Trump search inventory shows empty folders marked ‘classified,’ mixed top-secret and unclassified items
The list unsealed Friday provides a detailed accounting of what the FBI found at Mar-a-Lago.
Twenty-seven documents with classified and top-secret markings were recovered from former President Trump’s office at his Mar-a-Lago estate in Florida, according to a detailed inventory of what the FBI removed during its court-approved search of the home last month.
The eight-page inventory detailing more than 10,000 government documents removed in the search includes the location where each item was found and whether it was classified, but not the subject matter. In many cases, highly classified materials are listed as having been stored in the same boxes as hundreds of unclassified items, including newspaper and magazine clippings and clothing.
For the record:
3:27 p.m. Sept. 2, 2022An earlier version of this article said that of the 26 boxes removed from a storage room at Trump’s Mar-a-Lago estate, 26 documents were marked confidential and 34 were marked secret. Twenty-eight documents were marked confidential and 37 were marked secret.
2:29 p.m. Sept. 2, 2022An earlier version of this article said that former President Trump and his legal team objected to the release of the inventory list. They did not object.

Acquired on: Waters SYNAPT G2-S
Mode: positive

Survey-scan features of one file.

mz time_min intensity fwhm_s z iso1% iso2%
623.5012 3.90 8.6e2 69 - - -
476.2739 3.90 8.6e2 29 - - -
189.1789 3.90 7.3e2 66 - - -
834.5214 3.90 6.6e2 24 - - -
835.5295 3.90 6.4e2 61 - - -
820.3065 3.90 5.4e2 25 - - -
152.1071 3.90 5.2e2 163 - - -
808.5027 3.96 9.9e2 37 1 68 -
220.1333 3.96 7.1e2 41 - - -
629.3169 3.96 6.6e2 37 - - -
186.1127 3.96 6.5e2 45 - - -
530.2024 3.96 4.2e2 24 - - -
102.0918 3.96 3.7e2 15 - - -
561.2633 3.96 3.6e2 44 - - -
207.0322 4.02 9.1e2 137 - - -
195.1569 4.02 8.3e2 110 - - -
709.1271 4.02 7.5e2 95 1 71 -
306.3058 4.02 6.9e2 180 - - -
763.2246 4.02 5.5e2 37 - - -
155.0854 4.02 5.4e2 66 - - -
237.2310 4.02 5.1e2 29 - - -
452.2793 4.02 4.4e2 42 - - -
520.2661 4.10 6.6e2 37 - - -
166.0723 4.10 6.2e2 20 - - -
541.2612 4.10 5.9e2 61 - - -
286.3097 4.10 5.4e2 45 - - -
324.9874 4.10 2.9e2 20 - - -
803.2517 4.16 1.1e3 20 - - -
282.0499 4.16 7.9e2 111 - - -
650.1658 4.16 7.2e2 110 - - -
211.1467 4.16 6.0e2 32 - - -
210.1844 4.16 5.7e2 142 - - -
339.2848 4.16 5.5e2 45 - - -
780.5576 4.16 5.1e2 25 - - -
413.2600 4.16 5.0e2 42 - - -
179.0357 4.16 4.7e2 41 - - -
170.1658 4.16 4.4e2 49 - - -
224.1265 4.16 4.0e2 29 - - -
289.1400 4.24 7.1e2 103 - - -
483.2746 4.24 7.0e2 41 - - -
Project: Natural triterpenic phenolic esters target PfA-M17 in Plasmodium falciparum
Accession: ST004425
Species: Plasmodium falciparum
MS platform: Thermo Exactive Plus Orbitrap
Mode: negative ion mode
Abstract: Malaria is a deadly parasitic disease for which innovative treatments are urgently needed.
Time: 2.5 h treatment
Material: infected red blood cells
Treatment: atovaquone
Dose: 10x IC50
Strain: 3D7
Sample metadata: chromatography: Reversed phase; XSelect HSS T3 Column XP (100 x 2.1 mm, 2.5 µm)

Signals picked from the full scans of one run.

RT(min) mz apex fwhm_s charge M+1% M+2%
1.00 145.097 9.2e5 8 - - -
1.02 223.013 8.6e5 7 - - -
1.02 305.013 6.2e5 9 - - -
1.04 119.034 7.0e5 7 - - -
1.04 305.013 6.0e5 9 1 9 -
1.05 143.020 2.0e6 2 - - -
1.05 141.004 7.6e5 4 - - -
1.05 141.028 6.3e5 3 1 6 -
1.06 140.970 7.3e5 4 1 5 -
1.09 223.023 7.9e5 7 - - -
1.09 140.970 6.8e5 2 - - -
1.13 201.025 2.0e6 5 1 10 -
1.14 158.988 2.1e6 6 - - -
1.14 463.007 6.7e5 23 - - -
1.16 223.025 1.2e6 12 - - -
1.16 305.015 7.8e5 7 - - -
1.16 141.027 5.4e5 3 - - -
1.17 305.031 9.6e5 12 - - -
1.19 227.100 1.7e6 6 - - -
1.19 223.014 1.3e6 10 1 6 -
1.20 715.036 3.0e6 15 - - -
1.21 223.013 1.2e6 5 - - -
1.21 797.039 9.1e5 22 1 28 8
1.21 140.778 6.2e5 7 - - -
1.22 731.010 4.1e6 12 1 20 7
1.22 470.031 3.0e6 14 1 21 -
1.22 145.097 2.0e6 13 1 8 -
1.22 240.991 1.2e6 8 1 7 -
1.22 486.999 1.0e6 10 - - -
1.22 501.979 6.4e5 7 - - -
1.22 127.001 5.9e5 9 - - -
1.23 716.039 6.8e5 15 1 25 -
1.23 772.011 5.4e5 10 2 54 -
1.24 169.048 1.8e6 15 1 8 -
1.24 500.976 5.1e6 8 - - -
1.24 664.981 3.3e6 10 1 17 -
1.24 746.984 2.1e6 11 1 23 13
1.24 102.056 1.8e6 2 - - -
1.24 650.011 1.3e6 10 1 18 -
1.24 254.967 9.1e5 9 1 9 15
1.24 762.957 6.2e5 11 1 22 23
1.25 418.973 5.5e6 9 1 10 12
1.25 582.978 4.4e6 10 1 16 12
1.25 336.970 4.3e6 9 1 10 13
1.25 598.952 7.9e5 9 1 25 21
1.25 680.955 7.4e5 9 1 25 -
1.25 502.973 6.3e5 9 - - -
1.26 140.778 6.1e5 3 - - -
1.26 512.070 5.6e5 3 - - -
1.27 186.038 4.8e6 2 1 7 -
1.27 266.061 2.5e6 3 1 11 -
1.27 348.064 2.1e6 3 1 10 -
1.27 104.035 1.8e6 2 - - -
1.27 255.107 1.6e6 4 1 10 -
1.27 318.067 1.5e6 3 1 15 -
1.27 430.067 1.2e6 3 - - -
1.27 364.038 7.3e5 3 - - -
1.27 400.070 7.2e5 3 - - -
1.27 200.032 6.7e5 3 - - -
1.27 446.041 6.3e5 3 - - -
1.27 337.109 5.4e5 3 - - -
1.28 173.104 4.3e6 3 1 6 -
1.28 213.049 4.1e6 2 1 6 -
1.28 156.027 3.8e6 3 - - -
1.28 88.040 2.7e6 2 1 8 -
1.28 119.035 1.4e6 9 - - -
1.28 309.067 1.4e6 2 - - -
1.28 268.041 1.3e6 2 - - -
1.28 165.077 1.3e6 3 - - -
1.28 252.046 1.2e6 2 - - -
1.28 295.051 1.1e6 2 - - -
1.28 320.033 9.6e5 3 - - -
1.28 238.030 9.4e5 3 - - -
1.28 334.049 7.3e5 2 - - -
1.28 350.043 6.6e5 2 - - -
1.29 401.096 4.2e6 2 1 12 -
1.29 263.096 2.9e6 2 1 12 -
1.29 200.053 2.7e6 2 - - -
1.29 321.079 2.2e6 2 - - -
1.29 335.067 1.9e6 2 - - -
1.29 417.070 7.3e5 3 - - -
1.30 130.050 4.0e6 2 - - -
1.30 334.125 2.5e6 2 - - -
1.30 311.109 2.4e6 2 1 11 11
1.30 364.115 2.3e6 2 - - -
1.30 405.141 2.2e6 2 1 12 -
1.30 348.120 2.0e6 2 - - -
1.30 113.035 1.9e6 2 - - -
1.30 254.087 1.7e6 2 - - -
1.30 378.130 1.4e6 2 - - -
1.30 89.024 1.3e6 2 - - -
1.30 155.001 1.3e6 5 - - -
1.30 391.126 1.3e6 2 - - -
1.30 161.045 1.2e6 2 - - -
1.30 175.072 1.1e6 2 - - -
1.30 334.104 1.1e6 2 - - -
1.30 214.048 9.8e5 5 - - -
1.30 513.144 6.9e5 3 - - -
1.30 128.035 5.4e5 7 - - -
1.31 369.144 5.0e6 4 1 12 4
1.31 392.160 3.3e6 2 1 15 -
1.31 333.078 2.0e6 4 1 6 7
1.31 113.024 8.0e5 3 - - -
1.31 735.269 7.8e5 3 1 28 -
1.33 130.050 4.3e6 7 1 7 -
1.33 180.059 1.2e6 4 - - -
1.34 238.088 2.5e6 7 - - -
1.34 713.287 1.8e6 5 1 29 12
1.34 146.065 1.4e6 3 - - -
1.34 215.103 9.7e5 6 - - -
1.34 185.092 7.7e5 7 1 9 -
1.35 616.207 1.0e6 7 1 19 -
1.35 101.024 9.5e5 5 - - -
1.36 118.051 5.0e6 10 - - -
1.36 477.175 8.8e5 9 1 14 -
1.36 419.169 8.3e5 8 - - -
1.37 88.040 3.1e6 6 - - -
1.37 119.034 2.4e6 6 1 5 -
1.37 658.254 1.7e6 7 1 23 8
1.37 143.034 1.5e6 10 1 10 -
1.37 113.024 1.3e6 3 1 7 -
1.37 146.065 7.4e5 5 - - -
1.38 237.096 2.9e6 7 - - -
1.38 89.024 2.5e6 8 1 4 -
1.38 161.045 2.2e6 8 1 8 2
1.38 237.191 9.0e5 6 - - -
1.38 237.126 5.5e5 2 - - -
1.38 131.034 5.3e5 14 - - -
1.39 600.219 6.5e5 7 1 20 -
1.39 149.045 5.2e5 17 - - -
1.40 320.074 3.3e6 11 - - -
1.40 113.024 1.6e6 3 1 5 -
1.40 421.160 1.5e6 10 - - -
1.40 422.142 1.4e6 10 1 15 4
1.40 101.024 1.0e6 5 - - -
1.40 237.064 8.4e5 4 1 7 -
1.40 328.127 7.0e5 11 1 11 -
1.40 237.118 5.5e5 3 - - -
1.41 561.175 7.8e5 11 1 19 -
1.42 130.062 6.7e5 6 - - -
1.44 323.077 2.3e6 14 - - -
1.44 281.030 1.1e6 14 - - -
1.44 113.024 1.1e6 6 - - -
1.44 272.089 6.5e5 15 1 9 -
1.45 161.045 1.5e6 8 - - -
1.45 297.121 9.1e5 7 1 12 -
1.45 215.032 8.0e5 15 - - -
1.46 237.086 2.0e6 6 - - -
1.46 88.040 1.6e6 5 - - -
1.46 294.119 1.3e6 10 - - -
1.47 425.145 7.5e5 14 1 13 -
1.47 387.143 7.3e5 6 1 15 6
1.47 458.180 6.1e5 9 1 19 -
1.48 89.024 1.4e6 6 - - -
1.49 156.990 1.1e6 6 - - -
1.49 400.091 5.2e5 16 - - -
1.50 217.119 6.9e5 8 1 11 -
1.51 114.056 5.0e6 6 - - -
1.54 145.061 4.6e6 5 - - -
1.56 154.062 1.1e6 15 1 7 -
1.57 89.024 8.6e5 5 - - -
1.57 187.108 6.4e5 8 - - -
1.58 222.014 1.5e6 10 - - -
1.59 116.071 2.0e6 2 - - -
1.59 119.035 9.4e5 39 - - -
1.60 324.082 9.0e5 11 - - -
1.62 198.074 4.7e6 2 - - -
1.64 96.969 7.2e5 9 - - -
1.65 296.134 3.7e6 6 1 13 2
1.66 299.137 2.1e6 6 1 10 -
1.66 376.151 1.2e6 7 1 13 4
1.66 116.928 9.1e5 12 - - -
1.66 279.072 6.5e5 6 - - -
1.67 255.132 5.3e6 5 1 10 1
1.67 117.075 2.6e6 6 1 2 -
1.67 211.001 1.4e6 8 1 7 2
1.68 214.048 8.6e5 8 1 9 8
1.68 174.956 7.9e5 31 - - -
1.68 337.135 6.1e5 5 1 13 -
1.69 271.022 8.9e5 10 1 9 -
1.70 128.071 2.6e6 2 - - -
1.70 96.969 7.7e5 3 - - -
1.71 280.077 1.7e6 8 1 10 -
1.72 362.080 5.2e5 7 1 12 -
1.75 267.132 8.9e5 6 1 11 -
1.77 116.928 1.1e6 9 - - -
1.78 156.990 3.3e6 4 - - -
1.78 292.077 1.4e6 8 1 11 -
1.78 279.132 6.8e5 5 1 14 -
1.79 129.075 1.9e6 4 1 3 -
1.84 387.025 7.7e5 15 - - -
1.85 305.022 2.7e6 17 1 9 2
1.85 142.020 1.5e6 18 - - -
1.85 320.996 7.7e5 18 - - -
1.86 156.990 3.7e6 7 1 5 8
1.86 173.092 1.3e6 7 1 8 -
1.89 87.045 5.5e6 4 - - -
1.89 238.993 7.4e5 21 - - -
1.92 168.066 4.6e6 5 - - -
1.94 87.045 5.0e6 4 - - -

Among the boxes were 48 empty folders marked with a classified banner. Those empty folders could be of particular concern as the Office of the Director of National Intelligence assesses the risks to national security that could result from disclosure of the contents, because it could be difficult to determine what information might have been inside and where it is now.
Trump’s lawyers demanded more information about what was seized from the Palm Beach estate as part of their request for a judge to appoint a third-party special master to review the items. Neither his lawyers nor the Justice Department objected to making the inventory public.
U.S. District Judge Aileen Cannon of the Southern District of Florida ordered the unsealing of a status report on the Justice Department’s investigation as well as the detailed property inventory Friday morning.
Cannon is still weighing whether to appoint a special master to determine whether some of the materials are covered by attorney-client privilege. Trump’s team also wants a special master to decide whether the former president can claim executive privilege over the documents.
The Justice Department has objected to the appointment of a special master, saying that would delay its investigation and hinder a national security review by the intelligence community. The department also contends that because the documents belong to the government, Trump, as former president, cannot claim executive privilege.
FBI agents removed more than 100 documents containing classified information — including some marked top secret and meant to be available only in special government facilities — from the Trump estate during their Aug. 8 search, along with over 30 boxes of materials including thousands of government records.
FBI investigators are probing potential crimes, including violations of the Espionage Act and obstruction of justice.